The Power of the Implementation of a Radical Idea

Susan B. Anthony is widely well known name in American society, but may not be fully understood to extent she accomplished for women’s rights or the other women activists that fought along with her.

One of the first women to speak with Anthony about freedom was Elizabeth Stanton, a women who had been advocating for women’s rights for two decades prior to the starting the first feminist publication, The Revolution.

Susan B. Anthony, left, and Elizabeth Cady Stanton sit on the porch of the Anthony house in Rochester, N.Y. (AP Photo/Susan B. Anthony House)

Susan B. Anthony, left, and Elizabeth Cady Stanton sit on the porch of the Anthony house in Rochester, N.Y. (AP Photo/Susan B. Anthony House)

Mrs. Anthony worked as the publisher while Stanton was the editor. The two women had a clear agenda and the factual proof that women were being civilly wronged in society so they decided to present an idea to the public that social change was possible.

This weekly newspaper, though it did not ever have a circulation bigger then 3,000, implemented the idea that women could be equal to males and from there, the idea caught fire. Word was spread to communities in America that fostered the advancement of women and movement gained more and more followers.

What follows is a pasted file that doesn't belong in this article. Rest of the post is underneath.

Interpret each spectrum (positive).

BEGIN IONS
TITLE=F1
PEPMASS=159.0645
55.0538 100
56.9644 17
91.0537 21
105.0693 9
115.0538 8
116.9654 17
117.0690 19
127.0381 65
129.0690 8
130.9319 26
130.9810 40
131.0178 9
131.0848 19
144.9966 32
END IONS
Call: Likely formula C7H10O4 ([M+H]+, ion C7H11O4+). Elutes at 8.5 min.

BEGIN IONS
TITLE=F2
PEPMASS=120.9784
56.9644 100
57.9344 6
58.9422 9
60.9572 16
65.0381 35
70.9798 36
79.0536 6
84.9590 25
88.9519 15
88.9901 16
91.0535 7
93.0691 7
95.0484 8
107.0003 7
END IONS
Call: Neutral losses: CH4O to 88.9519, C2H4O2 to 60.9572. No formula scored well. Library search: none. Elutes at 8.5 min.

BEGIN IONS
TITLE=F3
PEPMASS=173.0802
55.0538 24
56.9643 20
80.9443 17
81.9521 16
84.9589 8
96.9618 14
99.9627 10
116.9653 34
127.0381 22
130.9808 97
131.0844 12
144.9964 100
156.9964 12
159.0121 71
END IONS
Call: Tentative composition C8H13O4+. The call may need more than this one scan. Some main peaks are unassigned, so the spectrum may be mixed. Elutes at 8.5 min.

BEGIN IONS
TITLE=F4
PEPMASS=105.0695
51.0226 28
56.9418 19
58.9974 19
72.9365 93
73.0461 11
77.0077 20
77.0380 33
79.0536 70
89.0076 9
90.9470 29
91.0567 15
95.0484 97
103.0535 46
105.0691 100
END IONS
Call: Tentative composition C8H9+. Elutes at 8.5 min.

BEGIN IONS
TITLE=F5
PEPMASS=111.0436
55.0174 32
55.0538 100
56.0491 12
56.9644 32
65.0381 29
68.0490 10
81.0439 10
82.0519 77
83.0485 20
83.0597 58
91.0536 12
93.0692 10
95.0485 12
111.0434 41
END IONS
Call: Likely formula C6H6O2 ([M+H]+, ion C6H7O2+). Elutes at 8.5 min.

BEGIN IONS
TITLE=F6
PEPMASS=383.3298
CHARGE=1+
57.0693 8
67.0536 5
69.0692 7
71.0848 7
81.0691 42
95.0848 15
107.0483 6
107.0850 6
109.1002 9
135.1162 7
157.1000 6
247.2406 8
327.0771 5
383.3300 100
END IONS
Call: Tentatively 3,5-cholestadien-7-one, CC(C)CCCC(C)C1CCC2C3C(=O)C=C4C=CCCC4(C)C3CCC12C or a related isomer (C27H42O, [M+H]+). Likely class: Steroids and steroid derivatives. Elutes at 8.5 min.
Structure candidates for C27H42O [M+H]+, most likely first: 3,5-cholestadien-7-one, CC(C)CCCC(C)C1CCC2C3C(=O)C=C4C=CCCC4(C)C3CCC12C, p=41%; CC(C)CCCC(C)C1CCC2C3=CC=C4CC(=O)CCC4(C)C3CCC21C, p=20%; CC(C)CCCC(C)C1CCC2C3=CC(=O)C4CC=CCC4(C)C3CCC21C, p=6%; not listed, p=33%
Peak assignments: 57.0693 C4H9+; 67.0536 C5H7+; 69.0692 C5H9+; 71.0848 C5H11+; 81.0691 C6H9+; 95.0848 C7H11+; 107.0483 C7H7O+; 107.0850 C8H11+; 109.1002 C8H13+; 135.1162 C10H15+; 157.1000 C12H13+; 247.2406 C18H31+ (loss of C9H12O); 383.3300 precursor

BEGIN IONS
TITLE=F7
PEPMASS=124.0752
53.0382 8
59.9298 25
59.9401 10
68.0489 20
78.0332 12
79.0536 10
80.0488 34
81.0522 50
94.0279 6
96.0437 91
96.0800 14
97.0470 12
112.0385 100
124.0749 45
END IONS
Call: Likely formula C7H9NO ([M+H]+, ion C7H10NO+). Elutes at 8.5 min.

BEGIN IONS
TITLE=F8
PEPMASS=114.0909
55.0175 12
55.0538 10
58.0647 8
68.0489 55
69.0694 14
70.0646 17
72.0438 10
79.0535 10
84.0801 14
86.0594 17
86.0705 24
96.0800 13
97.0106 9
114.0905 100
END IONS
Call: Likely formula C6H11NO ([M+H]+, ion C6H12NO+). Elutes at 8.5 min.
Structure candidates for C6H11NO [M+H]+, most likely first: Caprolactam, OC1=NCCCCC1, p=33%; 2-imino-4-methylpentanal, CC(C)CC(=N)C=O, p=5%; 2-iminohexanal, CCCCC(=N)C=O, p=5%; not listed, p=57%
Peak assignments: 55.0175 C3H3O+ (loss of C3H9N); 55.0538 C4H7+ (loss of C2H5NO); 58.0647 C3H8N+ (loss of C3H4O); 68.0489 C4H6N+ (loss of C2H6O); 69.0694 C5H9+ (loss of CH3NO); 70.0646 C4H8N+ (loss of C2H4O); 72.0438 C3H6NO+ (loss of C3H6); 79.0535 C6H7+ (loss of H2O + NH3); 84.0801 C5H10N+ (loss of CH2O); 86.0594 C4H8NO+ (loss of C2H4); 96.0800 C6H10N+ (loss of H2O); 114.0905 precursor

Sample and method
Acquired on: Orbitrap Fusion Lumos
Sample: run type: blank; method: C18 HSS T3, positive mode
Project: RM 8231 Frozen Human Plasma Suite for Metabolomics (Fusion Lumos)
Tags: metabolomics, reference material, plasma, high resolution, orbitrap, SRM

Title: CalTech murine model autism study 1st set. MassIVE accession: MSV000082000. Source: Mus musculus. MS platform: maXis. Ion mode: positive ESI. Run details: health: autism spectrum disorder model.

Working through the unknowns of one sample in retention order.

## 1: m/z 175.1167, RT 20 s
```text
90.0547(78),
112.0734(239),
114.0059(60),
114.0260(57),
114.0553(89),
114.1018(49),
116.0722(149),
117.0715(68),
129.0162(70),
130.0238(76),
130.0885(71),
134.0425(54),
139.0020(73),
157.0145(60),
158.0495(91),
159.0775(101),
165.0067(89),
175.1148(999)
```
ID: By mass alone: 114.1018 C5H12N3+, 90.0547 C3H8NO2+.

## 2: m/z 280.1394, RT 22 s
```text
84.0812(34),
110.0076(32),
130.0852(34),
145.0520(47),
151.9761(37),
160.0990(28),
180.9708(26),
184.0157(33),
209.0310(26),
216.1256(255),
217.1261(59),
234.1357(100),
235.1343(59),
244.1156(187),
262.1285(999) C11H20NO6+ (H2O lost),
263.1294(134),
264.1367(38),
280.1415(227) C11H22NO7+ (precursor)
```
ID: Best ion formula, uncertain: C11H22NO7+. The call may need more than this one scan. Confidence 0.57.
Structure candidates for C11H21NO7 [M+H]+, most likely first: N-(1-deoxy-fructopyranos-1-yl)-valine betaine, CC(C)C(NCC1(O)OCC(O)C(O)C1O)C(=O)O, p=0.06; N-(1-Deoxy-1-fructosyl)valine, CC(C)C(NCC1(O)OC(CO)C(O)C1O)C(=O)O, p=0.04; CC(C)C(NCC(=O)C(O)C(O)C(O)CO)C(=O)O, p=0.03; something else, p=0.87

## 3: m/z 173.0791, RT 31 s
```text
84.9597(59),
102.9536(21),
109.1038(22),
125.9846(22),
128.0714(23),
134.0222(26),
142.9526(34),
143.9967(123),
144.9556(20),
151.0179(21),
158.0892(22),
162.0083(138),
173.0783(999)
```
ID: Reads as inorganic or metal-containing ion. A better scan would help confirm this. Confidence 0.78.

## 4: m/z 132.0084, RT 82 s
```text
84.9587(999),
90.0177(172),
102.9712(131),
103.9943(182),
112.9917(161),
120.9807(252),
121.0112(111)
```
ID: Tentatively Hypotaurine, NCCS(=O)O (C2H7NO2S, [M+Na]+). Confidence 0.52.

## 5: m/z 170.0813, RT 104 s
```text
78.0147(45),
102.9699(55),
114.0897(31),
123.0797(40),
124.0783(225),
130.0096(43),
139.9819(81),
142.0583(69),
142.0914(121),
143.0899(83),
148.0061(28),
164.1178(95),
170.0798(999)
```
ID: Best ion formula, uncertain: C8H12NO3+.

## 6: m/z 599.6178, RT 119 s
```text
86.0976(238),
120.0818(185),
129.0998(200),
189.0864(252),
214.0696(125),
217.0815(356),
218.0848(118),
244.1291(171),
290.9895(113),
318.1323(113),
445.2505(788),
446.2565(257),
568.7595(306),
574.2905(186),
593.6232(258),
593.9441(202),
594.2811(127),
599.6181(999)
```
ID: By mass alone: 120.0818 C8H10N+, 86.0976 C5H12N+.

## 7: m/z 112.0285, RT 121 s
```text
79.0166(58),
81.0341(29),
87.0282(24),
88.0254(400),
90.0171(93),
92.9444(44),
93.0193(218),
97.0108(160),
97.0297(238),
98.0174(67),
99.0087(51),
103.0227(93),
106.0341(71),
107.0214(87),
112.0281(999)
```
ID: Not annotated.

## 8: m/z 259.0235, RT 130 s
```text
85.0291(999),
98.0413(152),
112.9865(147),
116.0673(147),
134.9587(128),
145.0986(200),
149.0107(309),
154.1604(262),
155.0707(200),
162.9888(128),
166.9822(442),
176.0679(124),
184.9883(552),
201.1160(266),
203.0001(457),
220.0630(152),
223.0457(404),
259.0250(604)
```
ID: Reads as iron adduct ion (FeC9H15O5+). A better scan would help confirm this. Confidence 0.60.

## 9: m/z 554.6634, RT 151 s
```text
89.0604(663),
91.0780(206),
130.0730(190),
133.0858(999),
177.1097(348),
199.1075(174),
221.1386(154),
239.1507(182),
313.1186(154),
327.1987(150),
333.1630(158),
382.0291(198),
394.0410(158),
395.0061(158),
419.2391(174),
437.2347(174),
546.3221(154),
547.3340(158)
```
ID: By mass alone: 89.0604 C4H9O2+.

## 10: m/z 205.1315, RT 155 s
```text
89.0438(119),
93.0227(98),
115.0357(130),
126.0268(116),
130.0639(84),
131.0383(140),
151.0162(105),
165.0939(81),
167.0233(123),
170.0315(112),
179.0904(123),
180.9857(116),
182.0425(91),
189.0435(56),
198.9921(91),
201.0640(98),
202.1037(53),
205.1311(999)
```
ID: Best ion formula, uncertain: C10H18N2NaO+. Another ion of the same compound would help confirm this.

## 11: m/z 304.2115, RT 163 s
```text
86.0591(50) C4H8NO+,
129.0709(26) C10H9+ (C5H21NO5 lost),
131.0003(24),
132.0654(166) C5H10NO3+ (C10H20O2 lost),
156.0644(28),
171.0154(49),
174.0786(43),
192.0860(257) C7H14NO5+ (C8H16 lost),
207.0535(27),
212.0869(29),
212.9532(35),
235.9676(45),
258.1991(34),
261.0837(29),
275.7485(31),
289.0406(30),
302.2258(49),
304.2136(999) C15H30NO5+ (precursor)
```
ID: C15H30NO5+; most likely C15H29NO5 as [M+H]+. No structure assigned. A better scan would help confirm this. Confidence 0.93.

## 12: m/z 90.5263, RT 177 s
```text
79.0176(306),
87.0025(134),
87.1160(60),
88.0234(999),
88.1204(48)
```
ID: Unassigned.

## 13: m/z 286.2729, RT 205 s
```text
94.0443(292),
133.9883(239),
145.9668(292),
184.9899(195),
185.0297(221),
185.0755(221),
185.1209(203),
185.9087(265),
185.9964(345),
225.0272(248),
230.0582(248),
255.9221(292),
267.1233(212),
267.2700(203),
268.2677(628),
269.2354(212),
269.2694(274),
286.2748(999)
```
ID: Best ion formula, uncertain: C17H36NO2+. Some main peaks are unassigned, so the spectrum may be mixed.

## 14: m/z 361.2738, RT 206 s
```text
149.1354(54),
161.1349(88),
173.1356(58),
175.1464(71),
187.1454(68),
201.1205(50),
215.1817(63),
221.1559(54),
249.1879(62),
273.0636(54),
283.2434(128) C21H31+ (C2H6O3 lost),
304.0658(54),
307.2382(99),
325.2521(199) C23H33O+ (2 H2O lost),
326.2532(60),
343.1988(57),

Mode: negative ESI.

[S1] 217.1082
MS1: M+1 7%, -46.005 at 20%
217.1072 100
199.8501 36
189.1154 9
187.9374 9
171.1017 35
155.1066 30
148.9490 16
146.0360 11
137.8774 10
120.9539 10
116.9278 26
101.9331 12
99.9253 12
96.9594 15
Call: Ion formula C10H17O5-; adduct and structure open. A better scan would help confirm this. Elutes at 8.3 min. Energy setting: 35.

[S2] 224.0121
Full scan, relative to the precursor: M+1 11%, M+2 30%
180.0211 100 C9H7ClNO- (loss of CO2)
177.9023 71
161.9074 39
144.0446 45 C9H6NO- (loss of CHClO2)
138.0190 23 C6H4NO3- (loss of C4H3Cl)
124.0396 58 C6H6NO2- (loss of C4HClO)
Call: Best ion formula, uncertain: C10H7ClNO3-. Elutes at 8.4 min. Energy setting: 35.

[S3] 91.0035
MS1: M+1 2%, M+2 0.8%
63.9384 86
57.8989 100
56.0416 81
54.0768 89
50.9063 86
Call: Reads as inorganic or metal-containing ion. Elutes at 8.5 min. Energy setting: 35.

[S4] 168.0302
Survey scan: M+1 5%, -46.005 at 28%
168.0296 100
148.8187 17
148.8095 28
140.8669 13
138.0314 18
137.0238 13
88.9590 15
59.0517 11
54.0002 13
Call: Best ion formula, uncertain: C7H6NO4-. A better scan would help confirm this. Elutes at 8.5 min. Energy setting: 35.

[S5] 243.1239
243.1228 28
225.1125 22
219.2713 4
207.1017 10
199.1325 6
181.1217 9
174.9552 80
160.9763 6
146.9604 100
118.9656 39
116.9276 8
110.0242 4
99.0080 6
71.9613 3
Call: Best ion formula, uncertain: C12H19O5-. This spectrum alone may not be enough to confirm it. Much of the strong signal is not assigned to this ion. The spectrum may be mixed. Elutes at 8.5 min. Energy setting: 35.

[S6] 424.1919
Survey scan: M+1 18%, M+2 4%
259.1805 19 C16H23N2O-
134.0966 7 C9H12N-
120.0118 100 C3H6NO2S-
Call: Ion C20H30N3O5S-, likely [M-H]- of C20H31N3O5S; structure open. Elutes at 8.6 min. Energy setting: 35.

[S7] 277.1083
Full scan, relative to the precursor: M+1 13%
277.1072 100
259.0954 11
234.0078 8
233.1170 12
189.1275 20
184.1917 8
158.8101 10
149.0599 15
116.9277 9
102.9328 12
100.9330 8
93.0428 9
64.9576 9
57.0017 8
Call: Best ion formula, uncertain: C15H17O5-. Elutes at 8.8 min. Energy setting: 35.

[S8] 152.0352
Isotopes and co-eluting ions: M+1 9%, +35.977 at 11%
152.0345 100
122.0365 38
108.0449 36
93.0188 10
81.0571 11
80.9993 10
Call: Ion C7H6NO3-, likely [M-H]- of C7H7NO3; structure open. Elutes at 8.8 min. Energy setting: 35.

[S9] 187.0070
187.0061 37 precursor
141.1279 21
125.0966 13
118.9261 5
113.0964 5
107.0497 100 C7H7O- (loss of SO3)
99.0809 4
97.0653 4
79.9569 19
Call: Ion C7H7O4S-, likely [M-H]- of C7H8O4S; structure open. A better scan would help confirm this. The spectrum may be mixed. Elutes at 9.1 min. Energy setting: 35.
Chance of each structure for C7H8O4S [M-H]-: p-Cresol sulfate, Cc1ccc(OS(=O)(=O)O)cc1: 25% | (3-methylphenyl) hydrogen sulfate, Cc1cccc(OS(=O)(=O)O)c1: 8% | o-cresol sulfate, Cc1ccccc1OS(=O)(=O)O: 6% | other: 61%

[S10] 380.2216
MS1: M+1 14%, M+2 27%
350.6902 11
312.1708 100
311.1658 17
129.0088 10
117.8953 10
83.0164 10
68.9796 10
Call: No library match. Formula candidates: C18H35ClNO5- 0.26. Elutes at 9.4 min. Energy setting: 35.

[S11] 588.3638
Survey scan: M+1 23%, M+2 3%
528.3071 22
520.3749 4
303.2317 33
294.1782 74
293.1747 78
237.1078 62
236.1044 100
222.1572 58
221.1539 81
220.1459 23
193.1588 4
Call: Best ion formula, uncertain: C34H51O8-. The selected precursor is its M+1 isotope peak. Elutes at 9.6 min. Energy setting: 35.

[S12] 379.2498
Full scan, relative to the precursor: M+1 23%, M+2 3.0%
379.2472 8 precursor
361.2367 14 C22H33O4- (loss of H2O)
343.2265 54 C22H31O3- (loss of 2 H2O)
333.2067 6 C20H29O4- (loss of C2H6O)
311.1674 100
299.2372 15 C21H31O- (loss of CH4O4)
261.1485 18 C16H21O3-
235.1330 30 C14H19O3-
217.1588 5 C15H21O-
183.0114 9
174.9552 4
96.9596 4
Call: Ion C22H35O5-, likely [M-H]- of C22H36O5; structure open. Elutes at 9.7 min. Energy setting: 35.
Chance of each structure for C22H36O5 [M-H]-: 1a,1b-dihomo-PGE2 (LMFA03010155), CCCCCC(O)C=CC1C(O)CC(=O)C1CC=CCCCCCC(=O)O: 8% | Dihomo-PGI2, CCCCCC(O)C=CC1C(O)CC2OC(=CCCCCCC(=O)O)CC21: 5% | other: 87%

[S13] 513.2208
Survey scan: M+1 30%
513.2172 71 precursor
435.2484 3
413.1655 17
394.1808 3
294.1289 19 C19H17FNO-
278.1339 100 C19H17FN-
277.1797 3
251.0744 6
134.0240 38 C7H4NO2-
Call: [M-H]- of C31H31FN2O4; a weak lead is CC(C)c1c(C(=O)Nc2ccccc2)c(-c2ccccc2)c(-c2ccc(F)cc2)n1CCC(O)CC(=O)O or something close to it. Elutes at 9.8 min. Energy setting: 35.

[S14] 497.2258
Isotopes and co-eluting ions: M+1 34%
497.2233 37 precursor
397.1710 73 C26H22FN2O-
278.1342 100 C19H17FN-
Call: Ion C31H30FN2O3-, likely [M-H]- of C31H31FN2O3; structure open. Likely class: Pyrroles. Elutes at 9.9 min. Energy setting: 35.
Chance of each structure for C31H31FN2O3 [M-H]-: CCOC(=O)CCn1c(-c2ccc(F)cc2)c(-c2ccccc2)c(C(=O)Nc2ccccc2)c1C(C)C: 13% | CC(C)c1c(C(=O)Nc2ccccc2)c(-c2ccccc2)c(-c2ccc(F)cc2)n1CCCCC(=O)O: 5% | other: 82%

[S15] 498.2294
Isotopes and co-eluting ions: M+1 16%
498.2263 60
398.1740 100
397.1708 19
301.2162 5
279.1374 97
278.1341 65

Individuals that may not have been reading the newspaper were being persuaded to join the movement because of the opportunity to escape from lives considered to be lesser than that of a male.

In 1869, after spending almost twenty years actively fighting for the civil right’s of women in America, Stanton decided to go from house to house to spread the word that the liberation of women was no longer an idea, but a possibility. She personally spoke with over two hundred people and said each person needed women’s rights explained to them.

Within the next year The Revolution was sold for one dollar because of financial difficulty. Between losing their biggest sponsors and subscriptions, the paper had accrued $10,000 worth of debt and could not continue to advocate for women’s rights.

However, the fight for women’s civil rights lived on and states inside the United States began to give women rights starting in 1890. It would take thirty years for the United States to pass federal legislation that would grant a women the same rights as a man, but it was a victory nonetheless.

What began as just an idea networked from the minority into the majority.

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